The first animal rights video that I ever viewed showed an elephant in a circus who seemed to snap during a performance. First, she went for the trainer (read: the man who beat her every day). Then, she ran out of the auditorium and into the street before rifles were leveled at her and she was slowly shot to death, collapsing onto a police car and slumping to the ground as sirens sounded. I cried my eyes out and had no idea what to do. I was just a kid then—it was late at night, and I think that someone had shown the footage on public access. But there was no next step at the end of the video, just a feeling of tremendous sadness and rage.
Although watching that video now— or viewing similar materials such as the recent baby-elephant photos taken by a former Ringling elephant trainer— is still upsetting, I now have an action step. I find that there’s nothing more cathartic than getting out and telling people the truth about what’s happening to animals who are abused in the name of “entertainment.”
As more people learn that the elephants and tigers used in circuses are not performing for treats but are instead beaten in order to force them to do physically challenging and confusing tricks, a growing number of cities— including Pasadena, California, and my own hometown Boulder, Colorado— have restricted or banned the use of animals in entertainment. Through public advocacy (such as billboards and print ads), work with celebrities, undercover investigations, and most importantly, one-on-one outreach at demonstrations, we are slowly winning hearts and minds. And we are seeing Ringling cut cities from its tours.
If we reach people with information about cruelty to animals, they change their behavior. Knowing this led me to what I do today: organizing PETA campaigns for animals. And I would like to use this space to encourage folks in the San Francisco Bay Area to come and do your part for elephants and other animals who suffer in chains and boxcars. Please join us in Oakland, California, on Wednesday, August 11, at 6 p.m. outside the Oracle Arena and help us speak out for the animals under the big top. We’re going to let Ringling know that we’re watching and that the circus is not going to get away with its horrible treatment of animals.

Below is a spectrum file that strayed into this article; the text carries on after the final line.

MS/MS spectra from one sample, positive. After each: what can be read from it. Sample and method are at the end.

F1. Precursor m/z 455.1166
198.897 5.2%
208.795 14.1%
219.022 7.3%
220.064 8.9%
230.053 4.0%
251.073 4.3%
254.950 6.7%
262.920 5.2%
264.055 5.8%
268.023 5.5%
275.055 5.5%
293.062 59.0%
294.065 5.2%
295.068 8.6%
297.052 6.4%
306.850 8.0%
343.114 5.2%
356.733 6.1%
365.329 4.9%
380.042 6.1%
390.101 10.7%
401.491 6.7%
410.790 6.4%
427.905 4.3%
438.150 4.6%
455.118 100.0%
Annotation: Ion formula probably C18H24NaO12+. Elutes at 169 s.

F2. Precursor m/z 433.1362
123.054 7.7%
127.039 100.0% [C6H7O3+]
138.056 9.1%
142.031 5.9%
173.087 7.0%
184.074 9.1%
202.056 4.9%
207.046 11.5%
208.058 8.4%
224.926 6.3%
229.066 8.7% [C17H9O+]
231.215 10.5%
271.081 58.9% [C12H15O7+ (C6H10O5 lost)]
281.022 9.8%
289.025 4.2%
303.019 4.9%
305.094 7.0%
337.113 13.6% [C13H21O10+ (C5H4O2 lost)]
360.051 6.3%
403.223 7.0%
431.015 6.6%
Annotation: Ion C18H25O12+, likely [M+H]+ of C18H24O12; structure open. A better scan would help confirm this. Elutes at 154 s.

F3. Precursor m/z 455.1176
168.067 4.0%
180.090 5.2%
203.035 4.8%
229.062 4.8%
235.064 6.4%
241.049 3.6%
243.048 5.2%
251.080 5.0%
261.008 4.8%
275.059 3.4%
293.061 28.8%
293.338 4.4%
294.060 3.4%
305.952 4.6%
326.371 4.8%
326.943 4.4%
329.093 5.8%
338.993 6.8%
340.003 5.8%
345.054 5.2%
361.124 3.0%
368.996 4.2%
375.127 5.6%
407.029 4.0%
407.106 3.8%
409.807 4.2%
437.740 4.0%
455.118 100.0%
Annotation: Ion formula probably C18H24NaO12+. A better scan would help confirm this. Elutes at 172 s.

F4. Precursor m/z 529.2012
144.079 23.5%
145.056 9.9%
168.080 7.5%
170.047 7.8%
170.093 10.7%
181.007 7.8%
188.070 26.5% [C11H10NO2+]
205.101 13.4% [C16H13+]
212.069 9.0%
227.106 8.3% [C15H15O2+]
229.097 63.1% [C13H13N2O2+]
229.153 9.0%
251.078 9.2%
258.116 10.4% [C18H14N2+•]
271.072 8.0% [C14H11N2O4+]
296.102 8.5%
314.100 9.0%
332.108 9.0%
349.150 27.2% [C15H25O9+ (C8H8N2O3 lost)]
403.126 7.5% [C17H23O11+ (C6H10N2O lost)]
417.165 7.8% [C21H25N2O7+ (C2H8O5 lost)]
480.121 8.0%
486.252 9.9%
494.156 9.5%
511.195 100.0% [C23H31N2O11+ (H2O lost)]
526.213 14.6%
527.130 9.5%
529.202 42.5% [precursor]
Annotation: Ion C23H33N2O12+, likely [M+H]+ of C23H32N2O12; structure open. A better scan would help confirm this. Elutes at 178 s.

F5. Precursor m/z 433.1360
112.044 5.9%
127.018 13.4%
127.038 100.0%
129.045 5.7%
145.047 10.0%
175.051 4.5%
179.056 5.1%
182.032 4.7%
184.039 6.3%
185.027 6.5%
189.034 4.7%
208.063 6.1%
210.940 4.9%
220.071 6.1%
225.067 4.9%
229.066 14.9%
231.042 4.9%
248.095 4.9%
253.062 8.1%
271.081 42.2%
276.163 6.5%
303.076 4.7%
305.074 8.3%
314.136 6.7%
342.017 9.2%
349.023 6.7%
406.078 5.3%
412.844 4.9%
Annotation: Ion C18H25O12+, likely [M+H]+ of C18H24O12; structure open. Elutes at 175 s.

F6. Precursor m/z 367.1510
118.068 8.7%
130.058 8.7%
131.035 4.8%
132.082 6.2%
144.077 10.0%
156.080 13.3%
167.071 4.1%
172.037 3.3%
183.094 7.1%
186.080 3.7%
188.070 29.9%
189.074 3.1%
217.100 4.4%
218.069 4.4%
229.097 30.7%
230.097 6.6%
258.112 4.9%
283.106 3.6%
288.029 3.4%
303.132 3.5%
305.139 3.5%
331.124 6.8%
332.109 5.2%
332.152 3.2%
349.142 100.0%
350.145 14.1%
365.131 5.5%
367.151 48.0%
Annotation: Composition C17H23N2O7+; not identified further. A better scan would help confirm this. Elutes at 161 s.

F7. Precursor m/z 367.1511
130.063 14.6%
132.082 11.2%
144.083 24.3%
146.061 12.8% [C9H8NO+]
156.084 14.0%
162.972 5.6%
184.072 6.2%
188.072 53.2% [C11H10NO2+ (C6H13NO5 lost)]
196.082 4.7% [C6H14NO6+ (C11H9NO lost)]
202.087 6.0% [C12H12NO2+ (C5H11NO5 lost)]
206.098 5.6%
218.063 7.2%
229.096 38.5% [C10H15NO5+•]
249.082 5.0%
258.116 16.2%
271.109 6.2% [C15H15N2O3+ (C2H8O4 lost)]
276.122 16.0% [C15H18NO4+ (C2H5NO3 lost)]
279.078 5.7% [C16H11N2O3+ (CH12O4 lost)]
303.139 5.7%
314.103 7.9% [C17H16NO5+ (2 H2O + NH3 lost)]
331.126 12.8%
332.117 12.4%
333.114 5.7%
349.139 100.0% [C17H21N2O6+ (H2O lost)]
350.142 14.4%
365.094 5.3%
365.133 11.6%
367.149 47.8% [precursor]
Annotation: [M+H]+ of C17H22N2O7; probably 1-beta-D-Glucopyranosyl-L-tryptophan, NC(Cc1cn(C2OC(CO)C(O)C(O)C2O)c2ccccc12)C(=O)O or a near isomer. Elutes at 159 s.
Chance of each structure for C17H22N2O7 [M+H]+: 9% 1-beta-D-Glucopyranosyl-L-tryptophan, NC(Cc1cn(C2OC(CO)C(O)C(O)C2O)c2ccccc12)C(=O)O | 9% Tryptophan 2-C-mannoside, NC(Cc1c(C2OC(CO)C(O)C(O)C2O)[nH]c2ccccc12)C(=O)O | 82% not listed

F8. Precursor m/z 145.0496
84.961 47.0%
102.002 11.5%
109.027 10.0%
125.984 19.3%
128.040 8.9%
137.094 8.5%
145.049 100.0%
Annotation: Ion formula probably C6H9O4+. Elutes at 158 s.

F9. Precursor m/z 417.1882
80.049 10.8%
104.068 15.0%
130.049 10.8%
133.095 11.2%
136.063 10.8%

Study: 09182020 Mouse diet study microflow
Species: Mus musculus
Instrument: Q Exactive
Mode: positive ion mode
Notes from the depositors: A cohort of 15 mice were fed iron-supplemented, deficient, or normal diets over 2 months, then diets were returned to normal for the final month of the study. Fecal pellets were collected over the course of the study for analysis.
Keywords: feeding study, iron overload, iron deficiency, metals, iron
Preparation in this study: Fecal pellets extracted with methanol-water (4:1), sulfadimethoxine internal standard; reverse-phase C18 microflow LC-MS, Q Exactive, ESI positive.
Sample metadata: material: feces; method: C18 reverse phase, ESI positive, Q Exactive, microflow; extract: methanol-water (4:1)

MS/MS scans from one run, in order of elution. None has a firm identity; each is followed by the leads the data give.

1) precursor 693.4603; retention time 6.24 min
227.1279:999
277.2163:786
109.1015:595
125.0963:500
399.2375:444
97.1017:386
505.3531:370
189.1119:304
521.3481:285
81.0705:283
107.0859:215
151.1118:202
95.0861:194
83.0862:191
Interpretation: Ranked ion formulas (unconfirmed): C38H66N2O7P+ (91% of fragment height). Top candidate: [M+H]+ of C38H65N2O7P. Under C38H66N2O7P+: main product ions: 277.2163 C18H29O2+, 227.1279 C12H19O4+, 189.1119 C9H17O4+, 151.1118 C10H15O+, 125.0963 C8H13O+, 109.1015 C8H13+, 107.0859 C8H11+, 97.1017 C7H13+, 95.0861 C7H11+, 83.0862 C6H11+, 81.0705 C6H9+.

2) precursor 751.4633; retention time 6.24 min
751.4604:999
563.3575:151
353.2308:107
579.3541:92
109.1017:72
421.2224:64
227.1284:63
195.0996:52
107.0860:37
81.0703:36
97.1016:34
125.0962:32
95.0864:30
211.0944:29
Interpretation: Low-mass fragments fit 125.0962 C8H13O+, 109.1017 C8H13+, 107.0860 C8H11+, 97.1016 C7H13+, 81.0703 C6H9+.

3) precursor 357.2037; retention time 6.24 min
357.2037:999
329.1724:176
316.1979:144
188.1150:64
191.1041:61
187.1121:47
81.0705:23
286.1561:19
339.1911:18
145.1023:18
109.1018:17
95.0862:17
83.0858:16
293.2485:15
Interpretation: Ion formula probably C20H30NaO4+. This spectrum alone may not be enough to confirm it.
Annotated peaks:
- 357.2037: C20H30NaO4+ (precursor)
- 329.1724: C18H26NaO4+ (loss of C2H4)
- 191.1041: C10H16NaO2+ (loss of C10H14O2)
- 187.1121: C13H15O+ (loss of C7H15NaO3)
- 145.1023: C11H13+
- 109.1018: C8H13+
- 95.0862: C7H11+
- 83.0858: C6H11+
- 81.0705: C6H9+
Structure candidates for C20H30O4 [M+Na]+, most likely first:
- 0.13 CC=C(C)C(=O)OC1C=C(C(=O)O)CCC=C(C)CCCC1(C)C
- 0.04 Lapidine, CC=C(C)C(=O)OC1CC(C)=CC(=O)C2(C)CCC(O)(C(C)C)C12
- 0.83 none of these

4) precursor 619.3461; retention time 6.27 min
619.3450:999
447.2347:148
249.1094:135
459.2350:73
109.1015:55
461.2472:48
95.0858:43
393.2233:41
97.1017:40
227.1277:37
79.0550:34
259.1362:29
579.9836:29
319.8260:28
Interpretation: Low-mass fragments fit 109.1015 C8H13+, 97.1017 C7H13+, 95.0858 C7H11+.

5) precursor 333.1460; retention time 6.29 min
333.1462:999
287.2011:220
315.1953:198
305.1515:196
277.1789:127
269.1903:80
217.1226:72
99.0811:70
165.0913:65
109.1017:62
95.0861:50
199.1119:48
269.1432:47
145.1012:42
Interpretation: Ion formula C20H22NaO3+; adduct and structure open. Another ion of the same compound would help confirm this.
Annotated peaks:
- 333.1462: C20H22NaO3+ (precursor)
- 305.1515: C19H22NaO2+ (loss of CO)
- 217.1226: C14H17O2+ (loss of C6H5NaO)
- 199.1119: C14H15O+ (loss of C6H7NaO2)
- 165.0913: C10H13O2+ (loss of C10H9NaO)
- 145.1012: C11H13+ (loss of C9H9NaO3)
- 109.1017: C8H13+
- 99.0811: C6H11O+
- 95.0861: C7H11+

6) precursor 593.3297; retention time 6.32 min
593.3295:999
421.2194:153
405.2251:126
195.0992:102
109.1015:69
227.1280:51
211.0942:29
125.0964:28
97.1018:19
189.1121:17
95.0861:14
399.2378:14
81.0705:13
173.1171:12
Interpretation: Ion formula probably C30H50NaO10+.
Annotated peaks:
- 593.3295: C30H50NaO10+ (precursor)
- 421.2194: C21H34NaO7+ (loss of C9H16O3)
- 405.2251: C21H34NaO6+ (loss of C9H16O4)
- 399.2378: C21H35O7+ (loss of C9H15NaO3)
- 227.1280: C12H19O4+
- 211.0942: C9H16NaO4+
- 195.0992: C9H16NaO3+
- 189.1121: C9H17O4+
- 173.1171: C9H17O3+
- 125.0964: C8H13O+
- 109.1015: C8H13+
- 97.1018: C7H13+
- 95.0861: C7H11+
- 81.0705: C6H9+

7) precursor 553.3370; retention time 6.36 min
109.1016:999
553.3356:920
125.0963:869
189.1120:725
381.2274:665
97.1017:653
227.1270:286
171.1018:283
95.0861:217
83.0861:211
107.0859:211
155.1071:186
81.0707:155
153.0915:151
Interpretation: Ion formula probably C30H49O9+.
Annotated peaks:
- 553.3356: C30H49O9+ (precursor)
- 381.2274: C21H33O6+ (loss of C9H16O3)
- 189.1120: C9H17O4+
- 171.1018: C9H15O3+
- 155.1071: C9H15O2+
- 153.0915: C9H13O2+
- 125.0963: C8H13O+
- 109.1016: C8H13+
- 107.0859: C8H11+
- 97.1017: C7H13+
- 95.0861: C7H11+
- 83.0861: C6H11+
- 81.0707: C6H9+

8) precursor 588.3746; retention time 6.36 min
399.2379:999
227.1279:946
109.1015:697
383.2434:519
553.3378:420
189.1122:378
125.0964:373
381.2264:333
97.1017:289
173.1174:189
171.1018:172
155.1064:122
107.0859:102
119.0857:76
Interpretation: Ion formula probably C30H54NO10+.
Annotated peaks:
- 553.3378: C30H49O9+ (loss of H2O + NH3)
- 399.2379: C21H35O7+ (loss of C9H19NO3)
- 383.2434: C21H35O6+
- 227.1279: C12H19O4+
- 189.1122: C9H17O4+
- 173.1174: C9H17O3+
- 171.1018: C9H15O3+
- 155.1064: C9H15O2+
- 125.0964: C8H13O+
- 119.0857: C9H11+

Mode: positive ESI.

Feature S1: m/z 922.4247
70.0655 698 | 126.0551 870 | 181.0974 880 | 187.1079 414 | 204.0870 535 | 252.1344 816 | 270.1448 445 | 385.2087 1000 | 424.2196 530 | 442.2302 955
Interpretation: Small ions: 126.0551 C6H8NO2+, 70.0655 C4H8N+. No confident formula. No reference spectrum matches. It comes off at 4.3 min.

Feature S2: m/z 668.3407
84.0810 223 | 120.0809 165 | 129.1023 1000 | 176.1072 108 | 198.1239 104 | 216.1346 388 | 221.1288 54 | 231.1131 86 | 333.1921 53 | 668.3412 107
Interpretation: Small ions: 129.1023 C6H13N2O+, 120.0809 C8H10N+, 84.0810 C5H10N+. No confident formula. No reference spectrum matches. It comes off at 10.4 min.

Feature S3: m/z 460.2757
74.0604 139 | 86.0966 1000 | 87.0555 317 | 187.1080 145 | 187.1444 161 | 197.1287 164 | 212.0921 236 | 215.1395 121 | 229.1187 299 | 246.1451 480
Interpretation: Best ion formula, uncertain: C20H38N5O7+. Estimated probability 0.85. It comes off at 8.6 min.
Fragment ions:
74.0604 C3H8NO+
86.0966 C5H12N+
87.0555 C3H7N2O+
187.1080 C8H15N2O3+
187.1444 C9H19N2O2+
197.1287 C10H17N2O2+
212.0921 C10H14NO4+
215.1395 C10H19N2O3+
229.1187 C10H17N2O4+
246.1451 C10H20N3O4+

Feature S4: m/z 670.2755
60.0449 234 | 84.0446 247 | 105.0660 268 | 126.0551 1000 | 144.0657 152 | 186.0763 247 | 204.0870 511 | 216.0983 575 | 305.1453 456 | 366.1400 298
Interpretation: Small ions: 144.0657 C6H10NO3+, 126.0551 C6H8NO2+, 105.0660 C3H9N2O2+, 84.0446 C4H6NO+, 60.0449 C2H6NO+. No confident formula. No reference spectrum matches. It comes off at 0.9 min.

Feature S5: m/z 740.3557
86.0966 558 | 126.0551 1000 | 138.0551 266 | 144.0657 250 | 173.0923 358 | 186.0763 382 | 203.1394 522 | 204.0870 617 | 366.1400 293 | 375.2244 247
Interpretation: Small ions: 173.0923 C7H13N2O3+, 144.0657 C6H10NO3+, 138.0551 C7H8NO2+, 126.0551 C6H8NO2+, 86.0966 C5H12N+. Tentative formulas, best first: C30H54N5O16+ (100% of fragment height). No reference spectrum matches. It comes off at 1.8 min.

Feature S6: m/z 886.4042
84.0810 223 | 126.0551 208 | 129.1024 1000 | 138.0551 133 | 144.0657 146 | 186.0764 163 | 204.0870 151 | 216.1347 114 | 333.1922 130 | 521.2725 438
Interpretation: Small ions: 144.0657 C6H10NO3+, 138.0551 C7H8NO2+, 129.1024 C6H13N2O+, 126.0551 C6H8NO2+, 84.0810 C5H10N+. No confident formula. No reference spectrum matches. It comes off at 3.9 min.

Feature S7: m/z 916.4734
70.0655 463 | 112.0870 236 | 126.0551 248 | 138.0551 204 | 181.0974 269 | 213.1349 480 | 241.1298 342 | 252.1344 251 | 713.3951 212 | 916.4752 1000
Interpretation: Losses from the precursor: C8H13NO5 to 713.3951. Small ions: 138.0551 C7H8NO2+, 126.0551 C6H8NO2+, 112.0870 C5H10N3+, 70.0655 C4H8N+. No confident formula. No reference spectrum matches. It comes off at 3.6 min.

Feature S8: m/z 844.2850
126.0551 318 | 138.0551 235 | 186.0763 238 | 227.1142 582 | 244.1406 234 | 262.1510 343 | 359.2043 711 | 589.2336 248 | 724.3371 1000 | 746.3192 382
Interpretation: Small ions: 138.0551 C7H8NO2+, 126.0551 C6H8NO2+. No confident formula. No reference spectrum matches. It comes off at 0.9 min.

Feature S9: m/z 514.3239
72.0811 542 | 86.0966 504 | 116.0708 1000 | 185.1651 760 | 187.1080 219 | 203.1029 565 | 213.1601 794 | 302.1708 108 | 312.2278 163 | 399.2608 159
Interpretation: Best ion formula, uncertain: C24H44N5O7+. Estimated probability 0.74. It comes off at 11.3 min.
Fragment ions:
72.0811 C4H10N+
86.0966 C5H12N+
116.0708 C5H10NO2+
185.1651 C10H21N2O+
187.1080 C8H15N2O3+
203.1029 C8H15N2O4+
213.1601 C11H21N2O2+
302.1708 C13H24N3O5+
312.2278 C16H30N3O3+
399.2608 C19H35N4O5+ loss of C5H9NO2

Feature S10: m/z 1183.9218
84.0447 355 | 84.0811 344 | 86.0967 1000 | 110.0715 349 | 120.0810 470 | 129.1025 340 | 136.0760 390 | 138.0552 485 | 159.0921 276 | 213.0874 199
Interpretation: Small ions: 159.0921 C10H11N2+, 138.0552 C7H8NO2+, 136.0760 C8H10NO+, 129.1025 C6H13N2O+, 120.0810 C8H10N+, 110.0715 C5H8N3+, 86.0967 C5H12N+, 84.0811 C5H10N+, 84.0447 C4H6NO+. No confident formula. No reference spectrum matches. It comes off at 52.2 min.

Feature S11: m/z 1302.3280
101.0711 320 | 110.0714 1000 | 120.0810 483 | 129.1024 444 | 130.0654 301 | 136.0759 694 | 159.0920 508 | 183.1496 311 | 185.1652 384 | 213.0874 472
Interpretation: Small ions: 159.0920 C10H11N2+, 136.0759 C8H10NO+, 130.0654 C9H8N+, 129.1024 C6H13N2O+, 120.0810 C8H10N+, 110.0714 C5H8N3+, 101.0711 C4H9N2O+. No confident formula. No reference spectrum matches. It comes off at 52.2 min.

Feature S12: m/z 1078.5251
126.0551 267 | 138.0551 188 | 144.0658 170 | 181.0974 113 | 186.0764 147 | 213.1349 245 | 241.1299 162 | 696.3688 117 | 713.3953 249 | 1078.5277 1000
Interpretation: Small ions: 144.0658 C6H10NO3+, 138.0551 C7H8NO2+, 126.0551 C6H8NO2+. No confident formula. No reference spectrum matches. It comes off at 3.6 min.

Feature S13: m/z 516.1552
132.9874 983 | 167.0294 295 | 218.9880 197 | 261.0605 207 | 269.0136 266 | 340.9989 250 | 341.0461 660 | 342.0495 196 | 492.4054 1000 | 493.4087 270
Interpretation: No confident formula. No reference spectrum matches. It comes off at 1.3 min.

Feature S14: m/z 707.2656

Even if protests aren’t usually your thing, I think that if you join us, you may be heartened by interacting with people and seeing firsthand that most people don’t think it’s right to capture still-nursing 18- to 24-month-old baby elephants rodeo-style, rope them around all four legs, tether them neck-to-neck to an anchor elephant, and drag them away from their mothers. Most people don’t think that an animal’s every movement, every instinct, and every natural behavior should be subject to discipline. Most people will agree with you when you explain that elephants in the wild live for 70 years on average and that although most elephants at Ringling die well before that age, even 20, 30, or 40 years is a long time to be hauled across the country for 50 weeks out of every year through all weather extremes without free access to basic necessities such as food, water, and veterinary care.
The bottom line is that the public overall agrees that animals deserve to be animals, and people don’t like it when they find out that the circus deprives elephants, tigers, and other animals of their basic need to exercise, roam, socialize, forage, play, and raise a family. When you suggest that people walk behind the arena to look at the animals for themselves before or after a show to see stereotypic behaviors that indicate mental distress, such as swaying back and forth, head-bobbing, pacing, bar-biting, or even self-mutilation, people often will. And they come back shocked. Of course, if protesters don’t show up, ticket-holders will walk in and out of the show in ignorance, and the next generation of circus fans may unwittingly be born as the kids follow in tow.
So please, come and hold a sign provided by us, chant, pass out leaflets or coloring books, wear our elephant costume, or volunteer to wear one of PETA’s body-screen TVs to show people footage from PETA’s undercover investigations. Above all, tell your friends and family members (and bring them!), and help us speak up for animals. We can win this one with awareness!
Lindsay Rajt (pronounced “right”) manages PETA’s Campaigns Department. If ever you see someone picketing alongside Pamela Anderson, wearing a seal costume, or protesting the meat industry while naked, wrapped in cellophane, and covered in fake blood, that is probably someone from Lindsay’s team.